A 24-year-old man has pleaded guilty to the persistent sexual abuse of a young person and had 12 months added to a prison stint he is serving.
The man, who will not be named to protect the identity of his victim, had a seven-month sexual relationship with a teenager which ended in January this year.
They met in early 2019 when she was aged 15 years, 11 months, Supreme Court Justice Robert Pearce told the Burnie Supreme Court on Friday.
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“You admitted that although you initially thought she was 17, you knew her real age by the time you started having sex,” Justice Pearce said.
“All of the sexual intercourse was consensual, but on no occasion did you wear a condom and no form of birth control was used.
“The result was that she very quickly became pregnant.”
Justice Pearce told the court the teenager gave birth in March and said the relationship between the two was “uncertain” as a result of his imprisonment.
The man was jailed in May for charges relating to violence and dishonesty, Justice Pearce said.
The court heard the relationship between the two was consensual, and the man readily admitted his conduct to police and entered an early plea of guilty.
“The relationship between you and the complainant arose from mutual affection, and the sexual intercourse was consensual,” Justice Pearce said.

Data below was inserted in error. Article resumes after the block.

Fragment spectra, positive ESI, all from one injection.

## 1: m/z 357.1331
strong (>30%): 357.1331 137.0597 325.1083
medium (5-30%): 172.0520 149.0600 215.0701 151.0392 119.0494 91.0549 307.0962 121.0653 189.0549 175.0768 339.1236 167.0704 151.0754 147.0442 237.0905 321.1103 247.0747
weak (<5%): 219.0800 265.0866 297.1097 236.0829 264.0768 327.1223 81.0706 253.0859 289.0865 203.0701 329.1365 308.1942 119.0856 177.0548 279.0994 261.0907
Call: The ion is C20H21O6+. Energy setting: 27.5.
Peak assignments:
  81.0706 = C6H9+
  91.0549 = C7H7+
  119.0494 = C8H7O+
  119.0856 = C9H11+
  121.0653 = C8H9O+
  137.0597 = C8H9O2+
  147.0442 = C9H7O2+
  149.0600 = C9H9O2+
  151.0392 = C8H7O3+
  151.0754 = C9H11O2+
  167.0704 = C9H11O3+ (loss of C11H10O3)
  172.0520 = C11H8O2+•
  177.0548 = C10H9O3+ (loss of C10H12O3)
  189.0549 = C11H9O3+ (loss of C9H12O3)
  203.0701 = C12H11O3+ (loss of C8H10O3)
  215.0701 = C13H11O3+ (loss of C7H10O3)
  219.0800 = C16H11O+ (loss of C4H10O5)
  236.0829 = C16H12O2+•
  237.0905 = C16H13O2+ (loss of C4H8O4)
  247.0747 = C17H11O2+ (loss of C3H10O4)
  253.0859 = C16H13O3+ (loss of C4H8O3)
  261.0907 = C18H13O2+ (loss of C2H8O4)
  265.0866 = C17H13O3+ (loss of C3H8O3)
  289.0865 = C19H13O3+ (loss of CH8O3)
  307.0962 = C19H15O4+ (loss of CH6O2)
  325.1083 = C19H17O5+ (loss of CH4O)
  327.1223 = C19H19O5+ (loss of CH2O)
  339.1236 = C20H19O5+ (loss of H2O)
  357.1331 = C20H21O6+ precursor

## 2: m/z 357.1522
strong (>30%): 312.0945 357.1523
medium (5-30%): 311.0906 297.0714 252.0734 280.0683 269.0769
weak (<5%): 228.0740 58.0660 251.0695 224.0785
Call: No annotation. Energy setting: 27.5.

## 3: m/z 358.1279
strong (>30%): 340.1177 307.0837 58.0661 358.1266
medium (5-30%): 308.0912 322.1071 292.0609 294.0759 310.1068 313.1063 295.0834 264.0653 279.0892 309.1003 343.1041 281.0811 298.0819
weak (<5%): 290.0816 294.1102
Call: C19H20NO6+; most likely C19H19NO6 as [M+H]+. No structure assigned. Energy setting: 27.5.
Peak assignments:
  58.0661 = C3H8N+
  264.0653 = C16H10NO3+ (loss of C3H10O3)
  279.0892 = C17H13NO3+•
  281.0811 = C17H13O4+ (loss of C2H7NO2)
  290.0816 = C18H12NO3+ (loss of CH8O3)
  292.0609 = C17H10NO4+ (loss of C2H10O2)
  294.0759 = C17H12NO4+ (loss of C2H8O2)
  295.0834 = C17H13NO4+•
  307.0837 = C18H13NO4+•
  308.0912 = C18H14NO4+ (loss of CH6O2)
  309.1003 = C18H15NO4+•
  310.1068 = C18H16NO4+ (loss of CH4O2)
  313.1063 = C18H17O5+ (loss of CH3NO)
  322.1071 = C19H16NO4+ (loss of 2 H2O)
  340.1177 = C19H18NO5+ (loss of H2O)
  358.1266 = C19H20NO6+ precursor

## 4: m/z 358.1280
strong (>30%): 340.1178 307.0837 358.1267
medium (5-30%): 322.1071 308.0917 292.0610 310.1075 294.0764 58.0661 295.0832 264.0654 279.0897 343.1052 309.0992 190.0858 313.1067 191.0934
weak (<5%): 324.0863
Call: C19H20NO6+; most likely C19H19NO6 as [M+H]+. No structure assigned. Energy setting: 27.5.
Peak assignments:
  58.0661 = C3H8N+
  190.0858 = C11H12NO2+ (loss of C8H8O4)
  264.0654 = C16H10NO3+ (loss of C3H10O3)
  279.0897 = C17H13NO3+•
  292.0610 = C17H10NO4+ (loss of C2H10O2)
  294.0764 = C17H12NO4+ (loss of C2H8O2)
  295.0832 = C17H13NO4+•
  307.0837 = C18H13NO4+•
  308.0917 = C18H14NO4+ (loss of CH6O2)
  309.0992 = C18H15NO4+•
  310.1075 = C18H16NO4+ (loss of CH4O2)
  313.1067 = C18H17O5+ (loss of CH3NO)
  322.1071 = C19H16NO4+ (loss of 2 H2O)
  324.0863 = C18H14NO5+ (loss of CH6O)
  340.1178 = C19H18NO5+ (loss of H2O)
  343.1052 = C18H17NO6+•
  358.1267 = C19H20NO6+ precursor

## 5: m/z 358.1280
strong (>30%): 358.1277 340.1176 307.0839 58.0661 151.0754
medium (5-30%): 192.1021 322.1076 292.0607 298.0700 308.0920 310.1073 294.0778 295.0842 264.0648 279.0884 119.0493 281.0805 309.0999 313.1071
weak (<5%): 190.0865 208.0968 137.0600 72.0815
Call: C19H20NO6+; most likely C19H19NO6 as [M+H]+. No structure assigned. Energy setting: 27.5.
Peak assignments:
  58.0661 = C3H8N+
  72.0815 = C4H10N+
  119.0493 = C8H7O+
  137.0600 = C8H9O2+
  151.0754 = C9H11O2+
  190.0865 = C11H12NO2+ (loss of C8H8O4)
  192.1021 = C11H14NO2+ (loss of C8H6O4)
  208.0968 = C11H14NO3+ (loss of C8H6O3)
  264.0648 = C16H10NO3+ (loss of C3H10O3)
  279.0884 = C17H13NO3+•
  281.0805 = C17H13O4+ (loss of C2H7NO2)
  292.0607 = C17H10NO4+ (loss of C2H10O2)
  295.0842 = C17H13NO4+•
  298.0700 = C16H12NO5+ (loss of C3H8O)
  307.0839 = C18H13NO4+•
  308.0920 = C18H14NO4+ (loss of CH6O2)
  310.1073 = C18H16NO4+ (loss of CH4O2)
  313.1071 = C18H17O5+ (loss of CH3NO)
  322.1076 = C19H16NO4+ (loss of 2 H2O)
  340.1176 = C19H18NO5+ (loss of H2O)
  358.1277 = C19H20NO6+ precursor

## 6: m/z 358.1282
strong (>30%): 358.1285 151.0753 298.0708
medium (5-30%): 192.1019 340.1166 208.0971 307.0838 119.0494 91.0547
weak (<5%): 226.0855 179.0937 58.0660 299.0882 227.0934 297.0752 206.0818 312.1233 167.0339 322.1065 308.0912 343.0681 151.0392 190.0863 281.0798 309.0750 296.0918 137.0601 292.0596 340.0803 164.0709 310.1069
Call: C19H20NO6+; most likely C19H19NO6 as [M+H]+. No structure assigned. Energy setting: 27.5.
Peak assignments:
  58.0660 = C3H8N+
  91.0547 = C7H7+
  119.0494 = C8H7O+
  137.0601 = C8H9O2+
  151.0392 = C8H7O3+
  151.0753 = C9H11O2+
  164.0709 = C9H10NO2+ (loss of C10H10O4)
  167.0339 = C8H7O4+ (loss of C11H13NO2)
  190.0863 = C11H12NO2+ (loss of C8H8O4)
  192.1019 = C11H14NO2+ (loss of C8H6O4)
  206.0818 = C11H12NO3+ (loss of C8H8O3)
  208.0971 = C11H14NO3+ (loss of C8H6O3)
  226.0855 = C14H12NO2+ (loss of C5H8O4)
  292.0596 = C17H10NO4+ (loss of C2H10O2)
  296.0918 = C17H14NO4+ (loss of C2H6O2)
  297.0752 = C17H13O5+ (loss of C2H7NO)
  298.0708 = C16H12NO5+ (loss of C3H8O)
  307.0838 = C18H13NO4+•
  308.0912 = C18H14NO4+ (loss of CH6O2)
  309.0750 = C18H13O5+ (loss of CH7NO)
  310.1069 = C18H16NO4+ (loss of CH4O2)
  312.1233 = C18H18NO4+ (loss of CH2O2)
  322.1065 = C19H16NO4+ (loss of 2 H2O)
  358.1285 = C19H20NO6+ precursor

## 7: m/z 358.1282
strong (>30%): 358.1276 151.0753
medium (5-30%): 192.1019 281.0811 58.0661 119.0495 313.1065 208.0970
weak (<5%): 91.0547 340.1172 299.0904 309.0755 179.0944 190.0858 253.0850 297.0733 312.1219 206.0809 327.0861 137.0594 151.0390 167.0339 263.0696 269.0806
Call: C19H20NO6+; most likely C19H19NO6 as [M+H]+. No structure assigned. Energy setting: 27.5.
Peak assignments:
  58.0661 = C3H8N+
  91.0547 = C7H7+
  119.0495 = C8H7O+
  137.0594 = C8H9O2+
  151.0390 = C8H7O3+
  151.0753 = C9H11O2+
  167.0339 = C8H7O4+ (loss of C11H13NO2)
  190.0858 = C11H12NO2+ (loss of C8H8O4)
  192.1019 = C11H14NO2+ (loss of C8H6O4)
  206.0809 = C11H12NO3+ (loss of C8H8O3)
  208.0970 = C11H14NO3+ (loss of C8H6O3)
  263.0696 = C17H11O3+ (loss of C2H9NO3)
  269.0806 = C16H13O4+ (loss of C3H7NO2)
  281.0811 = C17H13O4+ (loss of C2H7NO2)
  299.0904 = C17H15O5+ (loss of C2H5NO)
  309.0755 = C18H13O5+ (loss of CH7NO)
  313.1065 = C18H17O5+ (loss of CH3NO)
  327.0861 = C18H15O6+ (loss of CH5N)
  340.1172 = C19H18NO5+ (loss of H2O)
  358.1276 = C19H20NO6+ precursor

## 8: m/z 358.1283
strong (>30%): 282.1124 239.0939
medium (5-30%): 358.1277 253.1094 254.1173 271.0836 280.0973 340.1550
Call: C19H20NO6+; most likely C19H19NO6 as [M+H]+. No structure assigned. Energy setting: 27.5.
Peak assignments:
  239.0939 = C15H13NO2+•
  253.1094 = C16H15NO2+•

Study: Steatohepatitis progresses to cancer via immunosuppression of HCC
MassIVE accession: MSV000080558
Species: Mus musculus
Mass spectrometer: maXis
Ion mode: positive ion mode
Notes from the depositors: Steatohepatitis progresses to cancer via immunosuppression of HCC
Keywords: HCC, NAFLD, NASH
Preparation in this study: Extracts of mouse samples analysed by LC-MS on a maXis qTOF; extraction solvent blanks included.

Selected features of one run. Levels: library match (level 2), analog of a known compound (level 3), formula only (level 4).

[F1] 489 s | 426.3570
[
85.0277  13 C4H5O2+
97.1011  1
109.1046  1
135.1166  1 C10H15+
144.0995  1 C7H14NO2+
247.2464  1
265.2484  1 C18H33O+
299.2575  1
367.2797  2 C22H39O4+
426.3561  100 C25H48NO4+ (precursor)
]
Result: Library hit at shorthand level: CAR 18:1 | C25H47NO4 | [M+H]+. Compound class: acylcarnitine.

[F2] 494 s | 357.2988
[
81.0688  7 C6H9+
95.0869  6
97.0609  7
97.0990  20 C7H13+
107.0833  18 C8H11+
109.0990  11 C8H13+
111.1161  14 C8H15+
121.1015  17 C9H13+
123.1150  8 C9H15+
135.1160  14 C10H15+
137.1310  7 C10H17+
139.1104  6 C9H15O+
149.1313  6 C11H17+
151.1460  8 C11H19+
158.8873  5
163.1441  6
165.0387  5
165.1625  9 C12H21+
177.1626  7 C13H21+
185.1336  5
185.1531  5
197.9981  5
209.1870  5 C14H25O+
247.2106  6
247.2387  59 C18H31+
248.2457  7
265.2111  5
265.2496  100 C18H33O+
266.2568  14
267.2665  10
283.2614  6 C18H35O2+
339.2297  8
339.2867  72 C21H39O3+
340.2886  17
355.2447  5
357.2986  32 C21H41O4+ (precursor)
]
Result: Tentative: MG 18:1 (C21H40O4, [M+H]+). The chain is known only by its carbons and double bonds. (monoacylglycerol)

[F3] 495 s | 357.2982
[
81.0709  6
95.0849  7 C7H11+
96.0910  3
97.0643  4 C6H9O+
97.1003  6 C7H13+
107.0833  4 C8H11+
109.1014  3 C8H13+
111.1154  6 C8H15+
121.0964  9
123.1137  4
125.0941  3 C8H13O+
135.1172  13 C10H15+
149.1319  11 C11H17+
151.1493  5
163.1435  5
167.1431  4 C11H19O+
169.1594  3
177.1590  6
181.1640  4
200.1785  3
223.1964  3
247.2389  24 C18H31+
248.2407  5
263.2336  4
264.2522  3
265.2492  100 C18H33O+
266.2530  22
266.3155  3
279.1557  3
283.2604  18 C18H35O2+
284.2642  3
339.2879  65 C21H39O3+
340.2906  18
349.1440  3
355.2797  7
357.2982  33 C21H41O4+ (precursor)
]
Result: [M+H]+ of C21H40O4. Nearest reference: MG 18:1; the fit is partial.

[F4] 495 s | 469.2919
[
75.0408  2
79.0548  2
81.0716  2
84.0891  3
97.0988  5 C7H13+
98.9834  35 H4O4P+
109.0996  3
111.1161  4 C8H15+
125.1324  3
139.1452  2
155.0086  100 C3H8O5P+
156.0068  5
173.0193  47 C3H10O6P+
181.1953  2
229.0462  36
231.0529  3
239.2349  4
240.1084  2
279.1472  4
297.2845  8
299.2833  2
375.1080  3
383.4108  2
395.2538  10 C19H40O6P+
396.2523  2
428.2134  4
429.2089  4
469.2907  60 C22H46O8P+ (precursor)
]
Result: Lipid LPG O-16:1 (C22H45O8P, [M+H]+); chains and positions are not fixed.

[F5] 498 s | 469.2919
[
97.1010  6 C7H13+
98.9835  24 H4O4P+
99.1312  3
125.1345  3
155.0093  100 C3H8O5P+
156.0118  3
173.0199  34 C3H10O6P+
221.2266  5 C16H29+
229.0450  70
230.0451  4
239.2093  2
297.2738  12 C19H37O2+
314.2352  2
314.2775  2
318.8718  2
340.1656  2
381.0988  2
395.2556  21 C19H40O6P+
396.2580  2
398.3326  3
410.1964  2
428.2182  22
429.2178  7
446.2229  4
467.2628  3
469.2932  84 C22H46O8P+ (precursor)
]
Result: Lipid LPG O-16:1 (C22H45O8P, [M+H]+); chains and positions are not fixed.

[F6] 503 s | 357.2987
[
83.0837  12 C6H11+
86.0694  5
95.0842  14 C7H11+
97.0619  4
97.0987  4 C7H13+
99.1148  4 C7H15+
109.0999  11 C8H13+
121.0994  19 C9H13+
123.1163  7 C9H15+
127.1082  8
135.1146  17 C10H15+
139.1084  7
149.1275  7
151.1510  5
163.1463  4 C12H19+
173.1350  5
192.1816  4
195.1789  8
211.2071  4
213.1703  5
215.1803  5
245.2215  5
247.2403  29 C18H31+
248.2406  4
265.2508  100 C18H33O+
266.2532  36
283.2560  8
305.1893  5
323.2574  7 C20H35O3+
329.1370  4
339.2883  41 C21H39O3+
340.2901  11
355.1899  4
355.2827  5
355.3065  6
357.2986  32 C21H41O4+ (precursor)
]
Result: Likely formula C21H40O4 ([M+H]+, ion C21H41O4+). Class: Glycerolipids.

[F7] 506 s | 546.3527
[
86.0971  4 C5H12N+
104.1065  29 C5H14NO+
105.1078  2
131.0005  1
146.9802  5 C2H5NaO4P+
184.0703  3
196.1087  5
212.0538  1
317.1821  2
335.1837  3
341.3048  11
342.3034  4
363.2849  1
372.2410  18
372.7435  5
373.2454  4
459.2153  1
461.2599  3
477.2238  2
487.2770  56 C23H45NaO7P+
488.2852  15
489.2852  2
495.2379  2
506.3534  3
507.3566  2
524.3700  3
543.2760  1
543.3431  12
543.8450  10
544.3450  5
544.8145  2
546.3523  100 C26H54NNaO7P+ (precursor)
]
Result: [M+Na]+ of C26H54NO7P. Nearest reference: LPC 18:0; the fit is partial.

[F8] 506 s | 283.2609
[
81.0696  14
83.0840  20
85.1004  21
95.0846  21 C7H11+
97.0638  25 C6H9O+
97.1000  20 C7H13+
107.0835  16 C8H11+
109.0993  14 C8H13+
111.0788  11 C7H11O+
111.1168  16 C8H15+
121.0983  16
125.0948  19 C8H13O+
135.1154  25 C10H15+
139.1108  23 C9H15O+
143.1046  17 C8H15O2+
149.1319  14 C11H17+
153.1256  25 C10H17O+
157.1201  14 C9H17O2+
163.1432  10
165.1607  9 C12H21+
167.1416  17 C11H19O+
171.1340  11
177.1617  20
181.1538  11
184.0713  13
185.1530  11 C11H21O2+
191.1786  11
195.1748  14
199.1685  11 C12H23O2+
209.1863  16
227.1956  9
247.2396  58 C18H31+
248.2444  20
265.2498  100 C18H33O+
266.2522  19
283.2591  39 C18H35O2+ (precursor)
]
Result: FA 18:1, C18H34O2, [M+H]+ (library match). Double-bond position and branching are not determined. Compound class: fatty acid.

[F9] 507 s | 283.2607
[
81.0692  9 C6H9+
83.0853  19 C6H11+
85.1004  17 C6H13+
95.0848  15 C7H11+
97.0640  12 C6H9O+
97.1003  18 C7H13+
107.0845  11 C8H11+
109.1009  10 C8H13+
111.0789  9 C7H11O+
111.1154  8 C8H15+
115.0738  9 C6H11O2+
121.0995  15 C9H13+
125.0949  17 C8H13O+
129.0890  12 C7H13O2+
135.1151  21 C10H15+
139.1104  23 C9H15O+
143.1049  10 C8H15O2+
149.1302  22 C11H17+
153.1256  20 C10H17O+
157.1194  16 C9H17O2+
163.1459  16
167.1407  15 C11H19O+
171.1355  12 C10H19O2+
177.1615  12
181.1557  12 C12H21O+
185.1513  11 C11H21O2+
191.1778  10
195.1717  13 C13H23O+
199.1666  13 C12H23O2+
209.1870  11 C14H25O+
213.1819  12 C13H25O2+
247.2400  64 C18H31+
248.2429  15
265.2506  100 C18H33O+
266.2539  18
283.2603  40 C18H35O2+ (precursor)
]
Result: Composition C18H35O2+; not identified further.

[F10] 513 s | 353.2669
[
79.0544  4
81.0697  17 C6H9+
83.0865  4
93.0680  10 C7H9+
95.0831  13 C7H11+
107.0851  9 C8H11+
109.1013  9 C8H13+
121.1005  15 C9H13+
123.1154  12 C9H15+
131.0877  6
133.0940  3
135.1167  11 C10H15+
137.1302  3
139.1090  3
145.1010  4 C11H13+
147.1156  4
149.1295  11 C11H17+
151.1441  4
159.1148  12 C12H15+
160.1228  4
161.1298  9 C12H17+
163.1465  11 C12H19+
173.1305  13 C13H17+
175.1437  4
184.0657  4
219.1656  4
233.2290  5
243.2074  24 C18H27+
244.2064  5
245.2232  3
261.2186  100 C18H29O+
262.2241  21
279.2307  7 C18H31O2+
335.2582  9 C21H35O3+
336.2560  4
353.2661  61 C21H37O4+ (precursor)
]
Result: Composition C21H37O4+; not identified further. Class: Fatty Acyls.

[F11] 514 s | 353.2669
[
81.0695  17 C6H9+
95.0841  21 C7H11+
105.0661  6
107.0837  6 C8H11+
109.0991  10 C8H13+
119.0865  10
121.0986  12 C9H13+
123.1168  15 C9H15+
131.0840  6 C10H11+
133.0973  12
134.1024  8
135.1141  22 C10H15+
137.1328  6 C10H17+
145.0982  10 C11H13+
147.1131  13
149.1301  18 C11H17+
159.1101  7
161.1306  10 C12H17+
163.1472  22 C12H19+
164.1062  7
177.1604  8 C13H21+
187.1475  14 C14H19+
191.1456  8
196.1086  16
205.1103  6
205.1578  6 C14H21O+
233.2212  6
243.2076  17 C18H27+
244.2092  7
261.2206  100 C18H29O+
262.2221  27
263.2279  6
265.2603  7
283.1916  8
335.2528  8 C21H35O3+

“There is no indication that she was pressured or forced to participate or was overborne.”
However, the judge said it was aggravating that the man never wore condoms and birth control was not used, which resulted in both pregnancy and sexually transmitted disease.
“You were well aware at the time of the wrongfulness of your conduct,” he said.
“In cases like this, the main purpose of this law is to protect young people from sexual activity until they are old enough and mature enough to make sensible decisions on their own behalf.
Young persons often require protection from themselves.
Justice Robert Pearce
“Young persons often require protection from themselves.
“Her child will hopefully be loved and cared for, but the responsibility of parenthood for a person as young as the complainant is a heavy one.”
Justice Pearce sentenced the man to a further 12 months imprisonment but ordered he be eligible for parole after six months, and that three months of the sentence be served concurrently with his current term.
The man will therefore serve a minimum of three months in jail for the crime.